A four-year-old girl will be spending her first holiday season at home with her family on Newfoundland's west coast thanks to a discovery made by doctors at the Hospital for Sick Children in Toronto.
Brygette Park was born with a unique mutated gene that causes inflammatory bowel disease. Ever since she was born, Park has been in and out of SickKids hospital.
Dr. Aleixo Muise, a gastroenterologist, met the little girl when she was first sent to SickKids.
"She couldn't walk, she had very bad skin disease. Any time she had infections, she had a very difficult time coping with infection. Any time she had a cut, her wounds wouldn't heal properly," he said.
"For Brygette, her quality of life was not very good at that time."
Even though she was tested and retested, doctors were unable to figure out what was wrong with Park.
"They did some biopsies, thymic biopsies, different genetic testing, trying to find out if there was an immune deficiency," said the girl's mother, Penny Lambert.
"Everything was negative, so they were a bit stumped."
But then doctors had a major breakthrough in Park's case.
"Just before her second birthday, there was a new discovery — a genetic mutation — and the doctors at the Hospital for Sick Children sequenced her DNA, and she was one of the first with this mutation — Interleukin," said Lambert.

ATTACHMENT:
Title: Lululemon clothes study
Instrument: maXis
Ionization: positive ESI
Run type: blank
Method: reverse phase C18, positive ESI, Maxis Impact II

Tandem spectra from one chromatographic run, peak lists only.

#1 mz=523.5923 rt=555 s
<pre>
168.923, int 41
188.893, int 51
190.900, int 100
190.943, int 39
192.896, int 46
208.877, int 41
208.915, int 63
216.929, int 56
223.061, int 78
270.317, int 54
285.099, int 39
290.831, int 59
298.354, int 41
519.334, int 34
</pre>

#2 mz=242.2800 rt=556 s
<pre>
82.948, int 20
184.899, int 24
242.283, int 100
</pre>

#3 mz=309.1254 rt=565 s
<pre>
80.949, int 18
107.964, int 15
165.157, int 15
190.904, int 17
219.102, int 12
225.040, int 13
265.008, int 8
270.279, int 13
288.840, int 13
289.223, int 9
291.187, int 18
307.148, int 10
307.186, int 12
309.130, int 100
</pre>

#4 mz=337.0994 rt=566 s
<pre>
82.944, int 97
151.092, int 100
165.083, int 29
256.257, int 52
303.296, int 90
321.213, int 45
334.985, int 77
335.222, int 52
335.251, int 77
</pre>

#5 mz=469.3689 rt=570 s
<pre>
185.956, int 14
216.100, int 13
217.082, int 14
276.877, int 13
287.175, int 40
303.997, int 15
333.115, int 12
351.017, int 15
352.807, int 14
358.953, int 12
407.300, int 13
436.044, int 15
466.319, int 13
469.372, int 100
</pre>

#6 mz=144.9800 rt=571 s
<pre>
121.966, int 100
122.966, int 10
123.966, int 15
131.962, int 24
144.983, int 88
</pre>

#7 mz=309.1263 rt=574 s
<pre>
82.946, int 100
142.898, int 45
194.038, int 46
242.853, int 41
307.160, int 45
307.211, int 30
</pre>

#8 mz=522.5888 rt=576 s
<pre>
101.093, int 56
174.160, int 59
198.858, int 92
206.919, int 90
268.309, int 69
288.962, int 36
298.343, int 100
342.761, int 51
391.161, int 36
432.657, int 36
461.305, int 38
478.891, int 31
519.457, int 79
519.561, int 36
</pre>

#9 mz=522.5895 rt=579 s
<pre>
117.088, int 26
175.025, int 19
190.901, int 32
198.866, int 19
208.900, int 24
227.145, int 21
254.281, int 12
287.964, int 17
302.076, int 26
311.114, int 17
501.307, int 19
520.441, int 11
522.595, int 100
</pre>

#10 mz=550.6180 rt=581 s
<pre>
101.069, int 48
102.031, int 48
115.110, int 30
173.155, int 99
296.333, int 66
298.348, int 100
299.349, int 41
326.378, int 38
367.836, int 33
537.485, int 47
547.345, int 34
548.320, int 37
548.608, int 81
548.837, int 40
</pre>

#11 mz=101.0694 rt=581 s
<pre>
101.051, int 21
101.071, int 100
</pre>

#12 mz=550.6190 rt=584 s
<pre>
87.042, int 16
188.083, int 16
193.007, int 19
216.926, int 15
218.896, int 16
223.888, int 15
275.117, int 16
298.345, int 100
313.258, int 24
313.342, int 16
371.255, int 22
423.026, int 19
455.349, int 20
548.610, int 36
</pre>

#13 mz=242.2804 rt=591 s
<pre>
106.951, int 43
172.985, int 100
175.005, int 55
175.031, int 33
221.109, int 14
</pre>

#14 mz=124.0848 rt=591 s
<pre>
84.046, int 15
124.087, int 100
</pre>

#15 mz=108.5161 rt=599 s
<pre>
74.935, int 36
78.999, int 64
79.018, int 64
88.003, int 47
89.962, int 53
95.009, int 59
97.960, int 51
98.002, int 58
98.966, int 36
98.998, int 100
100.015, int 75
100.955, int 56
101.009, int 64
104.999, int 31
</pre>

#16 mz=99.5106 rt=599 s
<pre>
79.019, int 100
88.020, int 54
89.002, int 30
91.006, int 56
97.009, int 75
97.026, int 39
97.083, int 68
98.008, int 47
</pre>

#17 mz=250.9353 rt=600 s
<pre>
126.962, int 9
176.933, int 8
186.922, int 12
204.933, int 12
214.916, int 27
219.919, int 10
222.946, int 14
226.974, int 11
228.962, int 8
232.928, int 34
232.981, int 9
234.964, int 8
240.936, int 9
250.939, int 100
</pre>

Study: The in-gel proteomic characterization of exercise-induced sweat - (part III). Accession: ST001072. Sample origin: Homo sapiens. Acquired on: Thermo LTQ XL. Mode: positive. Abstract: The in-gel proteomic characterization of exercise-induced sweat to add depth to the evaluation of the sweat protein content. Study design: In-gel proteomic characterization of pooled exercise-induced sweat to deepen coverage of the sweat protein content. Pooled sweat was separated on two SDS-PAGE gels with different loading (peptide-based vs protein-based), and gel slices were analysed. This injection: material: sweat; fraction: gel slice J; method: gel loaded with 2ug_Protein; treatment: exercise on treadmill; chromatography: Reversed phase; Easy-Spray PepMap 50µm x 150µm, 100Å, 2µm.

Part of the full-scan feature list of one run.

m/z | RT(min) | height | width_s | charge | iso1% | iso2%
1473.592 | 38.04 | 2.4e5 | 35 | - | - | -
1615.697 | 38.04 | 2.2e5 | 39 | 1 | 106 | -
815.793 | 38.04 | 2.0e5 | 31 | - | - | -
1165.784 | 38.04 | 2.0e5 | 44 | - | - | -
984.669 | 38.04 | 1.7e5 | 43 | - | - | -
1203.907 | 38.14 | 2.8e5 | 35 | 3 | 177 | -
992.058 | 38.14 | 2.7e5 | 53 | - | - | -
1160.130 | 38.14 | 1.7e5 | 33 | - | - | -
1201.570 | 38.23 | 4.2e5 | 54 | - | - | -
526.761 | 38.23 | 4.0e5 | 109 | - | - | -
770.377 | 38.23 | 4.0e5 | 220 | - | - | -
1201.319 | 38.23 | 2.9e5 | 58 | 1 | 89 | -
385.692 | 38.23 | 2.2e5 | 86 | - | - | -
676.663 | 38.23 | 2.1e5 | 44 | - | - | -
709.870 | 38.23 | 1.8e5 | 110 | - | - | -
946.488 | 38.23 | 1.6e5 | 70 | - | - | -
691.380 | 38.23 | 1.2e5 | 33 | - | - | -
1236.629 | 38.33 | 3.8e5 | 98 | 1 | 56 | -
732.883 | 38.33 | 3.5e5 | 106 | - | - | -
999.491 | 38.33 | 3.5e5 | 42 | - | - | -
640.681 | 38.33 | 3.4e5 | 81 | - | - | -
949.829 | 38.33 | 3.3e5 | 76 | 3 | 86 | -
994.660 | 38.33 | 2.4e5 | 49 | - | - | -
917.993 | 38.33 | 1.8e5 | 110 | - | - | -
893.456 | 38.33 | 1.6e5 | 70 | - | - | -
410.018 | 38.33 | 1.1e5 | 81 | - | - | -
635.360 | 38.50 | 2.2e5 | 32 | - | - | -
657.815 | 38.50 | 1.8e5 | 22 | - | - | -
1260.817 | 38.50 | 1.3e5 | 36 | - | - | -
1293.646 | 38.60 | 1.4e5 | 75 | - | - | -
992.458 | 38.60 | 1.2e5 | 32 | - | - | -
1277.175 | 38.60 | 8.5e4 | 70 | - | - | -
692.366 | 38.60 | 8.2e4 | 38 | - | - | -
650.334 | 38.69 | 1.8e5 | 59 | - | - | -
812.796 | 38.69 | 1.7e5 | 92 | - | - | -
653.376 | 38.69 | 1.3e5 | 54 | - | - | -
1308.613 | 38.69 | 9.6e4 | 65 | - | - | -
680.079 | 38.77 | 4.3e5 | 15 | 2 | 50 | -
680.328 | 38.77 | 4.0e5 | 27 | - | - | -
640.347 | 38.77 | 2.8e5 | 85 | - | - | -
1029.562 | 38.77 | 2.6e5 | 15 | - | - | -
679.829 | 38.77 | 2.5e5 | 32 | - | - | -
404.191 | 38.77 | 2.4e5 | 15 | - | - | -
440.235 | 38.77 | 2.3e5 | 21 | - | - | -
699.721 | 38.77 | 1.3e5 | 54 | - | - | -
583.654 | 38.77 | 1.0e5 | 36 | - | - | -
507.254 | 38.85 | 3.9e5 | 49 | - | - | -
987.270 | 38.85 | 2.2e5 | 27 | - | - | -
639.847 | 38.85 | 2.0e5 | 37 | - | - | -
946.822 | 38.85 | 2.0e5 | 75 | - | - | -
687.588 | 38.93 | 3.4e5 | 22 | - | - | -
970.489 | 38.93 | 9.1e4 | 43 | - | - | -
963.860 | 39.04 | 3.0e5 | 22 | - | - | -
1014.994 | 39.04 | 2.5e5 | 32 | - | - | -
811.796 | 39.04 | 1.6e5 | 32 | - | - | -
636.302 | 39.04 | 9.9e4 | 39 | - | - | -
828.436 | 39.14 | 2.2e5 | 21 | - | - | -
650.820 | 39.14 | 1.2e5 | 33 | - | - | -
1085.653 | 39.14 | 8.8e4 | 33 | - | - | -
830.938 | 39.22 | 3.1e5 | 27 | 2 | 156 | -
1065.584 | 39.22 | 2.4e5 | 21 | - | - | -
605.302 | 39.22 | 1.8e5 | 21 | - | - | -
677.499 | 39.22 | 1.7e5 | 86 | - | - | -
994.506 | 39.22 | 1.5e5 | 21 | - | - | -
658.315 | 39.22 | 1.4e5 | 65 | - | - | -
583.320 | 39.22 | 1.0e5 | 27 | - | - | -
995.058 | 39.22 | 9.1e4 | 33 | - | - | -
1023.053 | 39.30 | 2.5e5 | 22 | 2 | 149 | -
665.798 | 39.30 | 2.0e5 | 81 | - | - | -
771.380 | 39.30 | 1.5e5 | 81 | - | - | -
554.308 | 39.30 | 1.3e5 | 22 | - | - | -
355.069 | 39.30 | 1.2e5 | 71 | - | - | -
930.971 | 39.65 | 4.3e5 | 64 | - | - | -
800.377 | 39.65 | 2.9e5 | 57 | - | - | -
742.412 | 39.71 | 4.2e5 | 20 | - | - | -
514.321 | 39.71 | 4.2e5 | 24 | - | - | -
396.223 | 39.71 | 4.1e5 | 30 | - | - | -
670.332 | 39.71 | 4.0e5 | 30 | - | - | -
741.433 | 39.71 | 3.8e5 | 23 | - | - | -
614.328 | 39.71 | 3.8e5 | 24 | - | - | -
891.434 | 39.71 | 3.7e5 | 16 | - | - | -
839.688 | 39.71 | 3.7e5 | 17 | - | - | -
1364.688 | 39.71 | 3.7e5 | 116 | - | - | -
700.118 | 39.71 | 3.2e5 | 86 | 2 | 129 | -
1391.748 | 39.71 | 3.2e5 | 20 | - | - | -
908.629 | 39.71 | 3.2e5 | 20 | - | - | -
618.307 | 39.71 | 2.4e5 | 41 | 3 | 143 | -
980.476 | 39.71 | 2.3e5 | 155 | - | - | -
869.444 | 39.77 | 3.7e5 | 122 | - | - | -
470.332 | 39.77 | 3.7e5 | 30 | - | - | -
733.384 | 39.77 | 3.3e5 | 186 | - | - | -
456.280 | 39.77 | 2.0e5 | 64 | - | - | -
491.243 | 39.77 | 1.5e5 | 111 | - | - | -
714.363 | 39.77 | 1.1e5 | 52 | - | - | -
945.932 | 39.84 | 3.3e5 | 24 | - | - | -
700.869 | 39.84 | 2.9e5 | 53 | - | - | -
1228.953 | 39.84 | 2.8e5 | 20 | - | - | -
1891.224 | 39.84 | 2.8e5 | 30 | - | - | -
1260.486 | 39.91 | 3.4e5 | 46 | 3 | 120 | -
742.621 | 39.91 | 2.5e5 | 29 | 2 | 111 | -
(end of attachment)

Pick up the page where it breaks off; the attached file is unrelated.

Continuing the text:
Once doctors made the discovery about the mutation in the Interleukin-10 receptor gene, they were able to start helping Park.
"This gene is really the off switch for inflammation, so any time she had an infection, her gut became inflamed. The inflammation would start, and there would be no way for the body to turn off this inflammation," said Dr. Muise.
The solution that was offered to help Park was a risky bone marrow transplant, with no guarantee that it would work.
Lambert said she and her husband Trevor Park felt like there was no alternative.
"Watching her suffer all the time and knowing that maybe she could possibly live a normal life — it almost was not even a decision. We just knew it had to be done," she said.
Park, who underwent the transplant in 2010, is recovering well from her surgery.
"I think its been a great success," said Dr. Muise. "Brygette is now a happy four year old in junior kindergarten. You would never know that she had any form of inflammatory bowel disease or any other disease."
Park spent this past summer at home in Gillams, swimming and playing with her dog Bowser.
Her mother said this Christmas is a very special one for the family.
"This is the first time since Brygette's been born, the very first year, that we've had our own home and we are in Newfoundland with all of our family, so we are pretty excited. Everybody is here," she said.